Civic engagement works.
People in South Sound can, and are, making a difference in their community by opposing projects they perceive to be bad for the environment and their quality of life.
We saw that last week when Adage LLC, a Pennsylvania-based company, pulled the plug on a controversial plan to build a wood-burning power plant near Shelton. And before that, we saw the power of citizen activism at the local level when south Thurston County residents banded together to oppose a proposed rail yard logistics center near Millersylvania State Park.
Both projects, huge in scope, were scuttled in large part by opposition from organized, powerful, grassroots efforts against them. And both projects show that residents can make a difference in public policy decisions, especially if they are willing to devote the time, energy and – yes – financial resources, it takes to scuttle a project.
It’s no easy task, but it can be done.
Adage officials downplay the role opponents had in bringing down the $250 million project – which would have turned 600,000 tons of forest wood debris into electrical energy sufficient to power 40,000 homes. What was hailed as a green energy project in February 2010 quickly drew the wrath of a sizable number of Mason County residents who questioned the project’s potential effect on forest health and air quality.
Company officials said a weak market for renewable energy – not project opposition – scuttled the project. “It was 100 percent about the lack of a market for the energy,” Adage spokesman Tom DePonty said. “We were well on our way to securing permits and a fuel supply for the project.”
We give more credit to opponents.
They shined the public spotlight on the project and its potential harm. They staged protests, sponsored educational forums, wrote letters, spoke out and pressed local elected officials to join their cause. It was grassroots organizing and lobbying at its best.
“This is a victory for the citizens of Mason County,” said Concerned Citizens of Mason County spokeswoman Beth McBain. “People looked at the science and did the research. They determined it was not a project we wanted in our community.”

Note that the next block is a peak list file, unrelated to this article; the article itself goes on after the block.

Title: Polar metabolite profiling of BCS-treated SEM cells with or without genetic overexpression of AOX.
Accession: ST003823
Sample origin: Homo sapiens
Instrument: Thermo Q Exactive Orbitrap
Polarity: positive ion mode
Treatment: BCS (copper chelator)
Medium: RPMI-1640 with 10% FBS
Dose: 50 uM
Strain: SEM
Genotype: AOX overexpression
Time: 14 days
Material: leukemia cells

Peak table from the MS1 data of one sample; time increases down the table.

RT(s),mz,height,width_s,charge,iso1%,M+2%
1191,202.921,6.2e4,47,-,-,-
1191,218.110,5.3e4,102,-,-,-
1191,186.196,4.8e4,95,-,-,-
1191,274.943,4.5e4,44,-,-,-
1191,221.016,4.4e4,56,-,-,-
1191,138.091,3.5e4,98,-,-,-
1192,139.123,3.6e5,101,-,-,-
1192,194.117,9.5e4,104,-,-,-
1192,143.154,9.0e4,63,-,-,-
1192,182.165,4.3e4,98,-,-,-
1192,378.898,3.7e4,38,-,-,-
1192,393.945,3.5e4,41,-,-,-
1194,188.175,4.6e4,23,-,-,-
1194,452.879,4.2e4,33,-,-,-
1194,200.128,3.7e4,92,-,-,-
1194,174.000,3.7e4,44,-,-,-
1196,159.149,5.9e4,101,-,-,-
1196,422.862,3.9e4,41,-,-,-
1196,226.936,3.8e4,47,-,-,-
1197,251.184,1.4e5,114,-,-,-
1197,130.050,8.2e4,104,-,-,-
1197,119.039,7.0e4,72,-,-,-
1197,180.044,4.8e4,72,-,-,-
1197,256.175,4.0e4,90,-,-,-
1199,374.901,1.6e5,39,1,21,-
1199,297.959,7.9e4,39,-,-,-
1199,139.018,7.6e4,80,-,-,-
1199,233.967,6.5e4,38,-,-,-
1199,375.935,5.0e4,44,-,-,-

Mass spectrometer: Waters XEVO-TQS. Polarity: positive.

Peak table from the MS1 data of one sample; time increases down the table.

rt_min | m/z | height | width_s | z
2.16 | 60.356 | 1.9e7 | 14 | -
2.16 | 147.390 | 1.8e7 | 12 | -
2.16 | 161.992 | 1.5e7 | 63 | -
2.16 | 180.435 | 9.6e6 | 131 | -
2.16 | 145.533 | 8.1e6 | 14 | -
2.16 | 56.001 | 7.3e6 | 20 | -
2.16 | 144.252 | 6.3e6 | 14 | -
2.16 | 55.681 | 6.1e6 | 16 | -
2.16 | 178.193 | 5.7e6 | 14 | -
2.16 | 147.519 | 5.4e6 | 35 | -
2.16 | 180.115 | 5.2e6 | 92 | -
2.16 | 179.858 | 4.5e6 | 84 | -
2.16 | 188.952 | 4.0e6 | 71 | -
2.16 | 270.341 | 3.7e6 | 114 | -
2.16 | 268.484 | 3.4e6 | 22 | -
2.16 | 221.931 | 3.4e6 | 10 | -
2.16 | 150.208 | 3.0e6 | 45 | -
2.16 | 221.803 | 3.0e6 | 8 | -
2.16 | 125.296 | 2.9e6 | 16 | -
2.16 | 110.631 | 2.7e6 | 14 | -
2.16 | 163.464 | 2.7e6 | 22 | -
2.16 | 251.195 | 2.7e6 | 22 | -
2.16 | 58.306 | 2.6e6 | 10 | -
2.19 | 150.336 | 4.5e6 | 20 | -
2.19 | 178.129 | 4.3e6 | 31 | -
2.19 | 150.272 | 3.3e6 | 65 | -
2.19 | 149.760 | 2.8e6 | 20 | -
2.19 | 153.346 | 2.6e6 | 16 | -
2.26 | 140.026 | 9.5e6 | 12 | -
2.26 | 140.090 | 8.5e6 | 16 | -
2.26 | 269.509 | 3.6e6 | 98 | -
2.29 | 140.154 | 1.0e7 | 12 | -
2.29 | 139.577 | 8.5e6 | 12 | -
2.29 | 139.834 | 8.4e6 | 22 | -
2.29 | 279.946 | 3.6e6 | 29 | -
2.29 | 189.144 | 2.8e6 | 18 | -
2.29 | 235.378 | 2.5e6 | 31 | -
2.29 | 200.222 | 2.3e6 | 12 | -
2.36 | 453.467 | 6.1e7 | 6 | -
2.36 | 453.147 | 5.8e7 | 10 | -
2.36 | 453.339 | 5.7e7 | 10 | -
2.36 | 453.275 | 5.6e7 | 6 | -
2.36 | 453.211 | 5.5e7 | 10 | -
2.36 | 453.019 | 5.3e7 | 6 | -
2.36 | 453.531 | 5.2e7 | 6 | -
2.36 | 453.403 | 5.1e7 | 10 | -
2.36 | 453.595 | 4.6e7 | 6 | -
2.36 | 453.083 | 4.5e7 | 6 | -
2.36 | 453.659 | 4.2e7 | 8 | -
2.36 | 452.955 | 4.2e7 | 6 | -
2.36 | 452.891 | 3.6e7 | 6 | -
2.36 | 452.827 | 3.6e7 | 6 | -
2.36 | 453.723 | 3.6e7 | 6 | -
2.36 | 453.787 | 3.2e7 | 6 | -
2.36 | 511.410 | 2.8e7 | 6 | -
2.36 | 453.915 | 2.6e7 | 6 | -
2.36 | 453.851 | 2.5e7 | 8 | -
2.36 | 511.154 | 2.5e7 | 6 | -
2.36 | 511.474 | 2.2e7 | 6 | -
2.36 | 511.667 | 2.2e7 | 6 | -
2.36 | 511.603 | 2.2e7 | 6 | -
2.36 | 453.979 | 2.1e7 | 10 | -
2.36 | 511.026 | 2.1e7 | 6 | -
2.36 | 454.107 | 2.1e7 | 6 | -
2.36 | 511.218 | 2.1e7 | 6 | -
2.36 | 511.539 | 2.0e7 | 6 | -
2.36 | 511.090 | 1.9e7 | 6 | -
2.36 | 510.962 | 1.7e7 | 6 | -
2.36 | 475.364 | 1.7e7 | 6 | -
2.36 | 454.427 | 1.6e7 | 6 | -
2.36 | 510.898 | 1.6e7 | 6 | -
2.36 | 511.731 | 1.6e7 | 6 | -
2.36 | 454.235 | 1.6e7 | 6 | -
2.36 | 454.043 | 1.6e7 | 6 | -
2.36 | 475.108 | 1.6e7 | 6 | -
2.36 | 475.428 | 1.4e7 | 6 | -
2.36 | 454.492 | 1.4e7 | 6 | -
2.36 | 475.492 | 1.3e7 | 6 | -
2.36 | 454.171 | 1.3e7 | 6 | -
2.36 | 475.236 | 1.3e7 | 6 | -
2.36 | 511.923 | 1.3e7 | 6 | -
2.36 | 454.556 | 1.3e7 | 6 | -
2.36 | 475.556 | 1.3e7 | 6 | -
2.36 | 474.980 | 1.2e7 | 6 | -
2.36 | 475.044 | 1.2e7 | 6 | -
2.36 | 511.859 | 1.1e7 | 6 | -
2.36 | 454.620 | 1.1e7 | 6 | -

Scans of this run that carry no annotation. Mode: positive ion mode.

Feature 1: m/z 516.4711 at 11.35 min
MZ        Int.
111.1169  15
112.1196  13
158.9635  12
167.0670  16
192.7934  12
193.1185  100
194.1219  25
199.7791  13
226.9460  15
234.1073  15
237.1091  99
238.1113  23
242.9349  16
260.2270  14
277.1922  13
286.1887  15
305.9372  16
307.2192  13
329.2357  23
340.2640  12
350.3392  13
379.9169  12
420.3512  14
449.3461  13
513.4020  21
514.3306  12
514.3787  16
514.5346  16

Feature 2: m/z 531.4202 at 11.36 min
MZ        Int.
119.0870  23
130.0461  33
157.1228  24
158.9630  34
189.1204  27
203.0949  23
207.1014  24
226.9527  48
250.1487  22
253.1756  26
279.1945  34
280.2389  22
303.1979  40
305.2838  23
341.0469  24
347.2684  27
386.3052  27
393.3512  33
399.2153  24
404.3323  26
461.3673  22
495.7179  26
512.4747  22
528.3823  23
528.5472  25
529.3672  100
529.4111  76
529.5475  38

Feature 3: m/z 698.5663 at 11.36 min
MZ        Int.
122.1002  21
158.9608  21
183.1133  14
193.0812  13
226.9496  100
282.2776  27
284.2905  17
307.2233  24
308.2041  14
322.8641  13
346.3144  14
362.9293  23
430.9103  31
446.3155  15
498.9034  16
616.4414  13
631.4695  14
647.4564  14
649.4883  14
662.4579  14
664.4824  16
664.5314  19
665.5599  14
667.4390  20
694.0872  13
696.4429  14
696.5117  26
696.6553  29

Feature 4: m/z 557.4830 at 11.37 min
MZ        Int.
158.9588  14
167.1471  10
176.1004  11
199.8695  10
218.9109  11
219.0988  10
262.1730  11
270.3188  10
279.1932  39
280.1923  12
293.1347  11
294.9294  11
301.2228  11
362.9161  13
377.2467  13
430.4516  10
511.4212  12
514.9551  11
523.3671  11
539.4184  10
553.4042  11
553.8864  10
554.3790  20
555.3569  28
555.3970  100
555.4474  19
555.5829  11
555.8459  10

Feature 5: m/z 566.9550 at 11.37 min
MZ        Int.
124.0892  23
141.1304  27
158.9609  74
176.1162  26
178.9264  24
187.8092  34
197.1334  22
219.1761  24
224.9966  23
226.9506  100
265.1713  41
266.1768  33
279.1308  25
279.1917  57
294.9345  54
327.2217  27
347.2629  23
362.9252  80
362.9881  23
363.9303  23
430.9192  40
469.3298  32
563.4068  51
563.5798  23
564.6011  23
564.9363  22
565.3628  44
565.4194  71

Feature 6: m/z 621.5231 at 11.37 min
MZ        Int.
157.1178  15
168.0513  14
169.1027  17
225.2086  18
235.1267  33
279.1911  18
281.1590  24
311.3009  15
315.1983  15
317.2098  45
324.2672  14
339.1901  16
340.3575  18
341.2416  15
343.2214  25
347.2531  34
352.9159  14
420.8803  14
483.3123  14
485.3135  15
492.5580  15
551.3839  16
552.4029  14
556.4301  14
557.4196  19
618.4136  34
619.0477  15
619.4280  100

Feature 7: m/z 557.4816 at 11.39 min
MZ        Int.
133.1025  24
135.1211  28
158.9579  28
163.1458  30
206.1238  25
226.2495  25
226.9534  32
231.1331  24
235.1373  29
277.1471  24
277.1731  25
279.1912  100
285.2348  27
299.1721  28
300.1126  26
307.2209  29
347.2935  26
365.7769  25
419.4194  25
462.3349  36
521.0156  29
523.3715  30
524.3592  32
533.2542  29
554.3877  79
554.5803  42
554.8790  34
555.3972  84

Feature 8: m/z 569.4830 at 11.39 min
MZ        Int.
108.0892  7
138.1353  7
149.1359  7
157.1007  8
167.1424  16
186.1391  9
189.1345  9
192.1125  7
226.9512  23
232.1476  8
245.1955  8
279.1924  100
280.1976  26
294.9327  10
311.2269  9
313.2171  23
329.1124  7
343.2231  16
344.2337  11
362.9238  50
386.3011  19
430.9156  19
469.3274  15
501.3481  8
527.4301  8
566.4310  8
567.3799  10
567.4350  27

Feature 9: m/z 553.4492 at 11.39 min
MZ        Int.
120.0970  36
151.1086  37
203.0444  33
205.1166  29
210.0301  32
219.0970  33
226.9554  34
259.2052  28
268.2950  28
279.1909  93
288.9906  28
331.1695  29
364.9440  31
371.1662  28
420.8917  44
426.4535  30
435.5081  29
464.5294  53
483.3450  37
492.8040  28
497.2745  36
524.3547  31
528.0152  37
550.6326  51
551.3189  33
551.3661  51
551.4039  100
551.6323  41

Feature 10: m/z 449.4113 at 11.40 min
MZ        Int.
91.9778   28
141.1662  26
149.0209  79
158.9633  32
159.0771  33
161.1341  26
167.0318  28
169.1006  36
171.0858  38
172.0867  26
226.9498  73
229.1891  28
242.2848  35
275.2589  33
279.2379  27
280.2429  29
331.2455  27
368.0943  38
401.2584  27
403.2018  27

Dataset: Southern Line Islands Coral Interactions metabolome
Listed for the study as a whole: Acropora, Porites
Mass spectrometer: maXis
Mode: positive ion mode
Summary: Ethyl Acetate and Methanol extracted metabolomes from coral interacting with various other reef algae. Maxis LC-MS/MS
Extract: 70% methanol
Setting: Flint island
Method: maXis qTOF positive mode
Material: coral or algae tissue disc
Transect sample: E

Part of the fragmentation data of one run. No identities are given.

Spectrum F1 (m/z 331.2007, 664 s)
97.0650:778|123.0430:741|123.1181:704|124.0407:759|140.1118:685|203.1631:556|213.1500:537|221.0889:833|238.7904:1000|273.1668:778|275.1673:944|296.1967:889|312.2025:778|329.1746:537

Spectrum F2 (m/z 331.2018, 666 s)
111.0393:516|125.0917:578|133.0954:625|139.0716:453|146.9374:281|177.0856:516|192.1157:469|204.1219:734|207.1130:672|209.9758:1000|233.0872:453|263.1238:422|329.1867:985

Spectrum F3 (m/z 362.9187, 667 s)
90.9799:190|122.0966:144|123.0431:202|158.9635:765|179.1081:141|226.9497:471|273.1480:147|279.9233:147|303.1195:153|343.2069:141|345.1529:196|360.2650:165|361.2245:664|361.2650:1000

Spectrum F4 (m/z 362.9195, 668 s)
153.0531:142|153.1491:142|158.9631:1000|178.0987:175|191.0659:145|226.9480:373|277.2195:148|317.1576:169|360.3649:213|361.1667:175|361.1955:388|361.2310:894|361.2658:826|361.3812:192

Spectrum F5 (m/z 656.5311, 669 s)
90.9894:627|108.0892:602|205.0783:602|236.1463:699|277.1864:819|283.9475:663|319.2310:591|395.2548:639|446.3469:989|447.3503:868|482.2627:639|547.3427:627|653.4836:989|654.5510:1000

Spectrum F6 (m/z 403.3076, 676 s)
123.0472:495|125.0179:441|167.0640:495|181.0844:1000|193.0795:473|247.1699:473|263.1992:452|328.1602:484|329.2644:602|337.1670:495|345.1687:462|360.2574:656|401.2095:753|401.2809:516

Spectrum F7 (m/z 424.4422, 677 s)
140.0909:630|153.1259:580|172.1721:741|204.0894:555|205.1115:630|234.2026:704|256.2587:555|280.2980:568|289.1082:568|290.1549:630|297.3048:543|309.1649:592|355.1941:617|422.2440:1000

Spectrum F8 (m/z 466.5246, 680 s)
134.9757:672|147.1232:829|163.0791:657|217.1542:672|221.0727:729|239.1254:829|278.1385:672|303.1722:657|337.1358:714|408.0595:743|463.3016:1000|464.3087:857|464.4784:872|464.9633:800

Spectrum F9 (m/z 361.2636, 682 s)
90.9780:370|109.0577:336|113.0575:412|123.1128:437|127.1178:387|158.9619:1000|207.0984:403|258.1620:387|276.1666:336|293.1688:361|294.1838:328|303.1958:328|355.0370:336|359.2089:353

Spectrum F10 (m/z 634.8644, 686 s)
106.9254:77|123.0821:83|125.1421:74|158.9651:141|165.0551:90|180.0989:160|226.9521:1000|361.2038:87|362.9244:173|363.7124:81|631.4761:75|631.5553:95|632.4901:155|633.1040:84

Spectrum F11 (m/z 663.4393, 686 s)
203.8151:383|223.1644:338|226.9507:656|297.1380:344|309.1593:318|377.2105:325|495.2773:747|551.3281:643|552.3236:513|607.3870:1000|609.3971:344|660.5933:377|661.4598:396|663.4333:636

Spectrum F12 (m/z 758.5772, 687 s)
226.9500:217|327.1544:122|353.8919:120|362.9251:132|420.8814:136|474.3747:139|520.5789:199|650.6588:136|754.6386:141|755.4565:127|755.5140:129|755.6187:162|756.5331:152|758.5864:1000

What impressed us was the amount of time and research opponents expended. They were not willing to accept Adage’s information on face value. Opponents contended that the so-called “green” plant would have generated about 550,000 tons of greenhouse gas carbon dioxide a year and nearly 100 tons of particulate matter. They questioned the plant’s impact on people with heart and respiratory problems, especially infants, pregnant women and the elderly.
While Adage officials say the failure to come up with a power purchaser was “100 percent” responsible for the demise of the project, we have to believe that united citizen opposition at every turn certainly played a pivotal role in the end result.
Thousands of South Sound residents were better informed about the down-side to the project because of the efforts of determined opponents.
And we would argue that it was the light of day shined by the Friends of Rocky Prairie that torpedoed the Port of Tacoma’s plan to turn 745 acres near Millersylvania into a railroad logistics transport and industrial center.
Again, opponents invested the time and energy to collect information to use against the port. The friends were joined in opposition by environmental groups and state natural resource agencies who said the parcel was critical prairie habitat.
Today the Friends of Rocky Prairie are fighting to prevent a gravel mine operation on a portion of the property.
While these two scuttled projects were high profile, we see similar success stories at neighborhood levels. The recent victory of Ken Lake residents in opposition to a nearby 300-home subdivision, comes immediately to mind.
What these, and other examples show, is that South Sound residents can unite to successfully defend the quality of life in their neighborhoods — if they are willing to devote the time and energy necessary to oppose a project.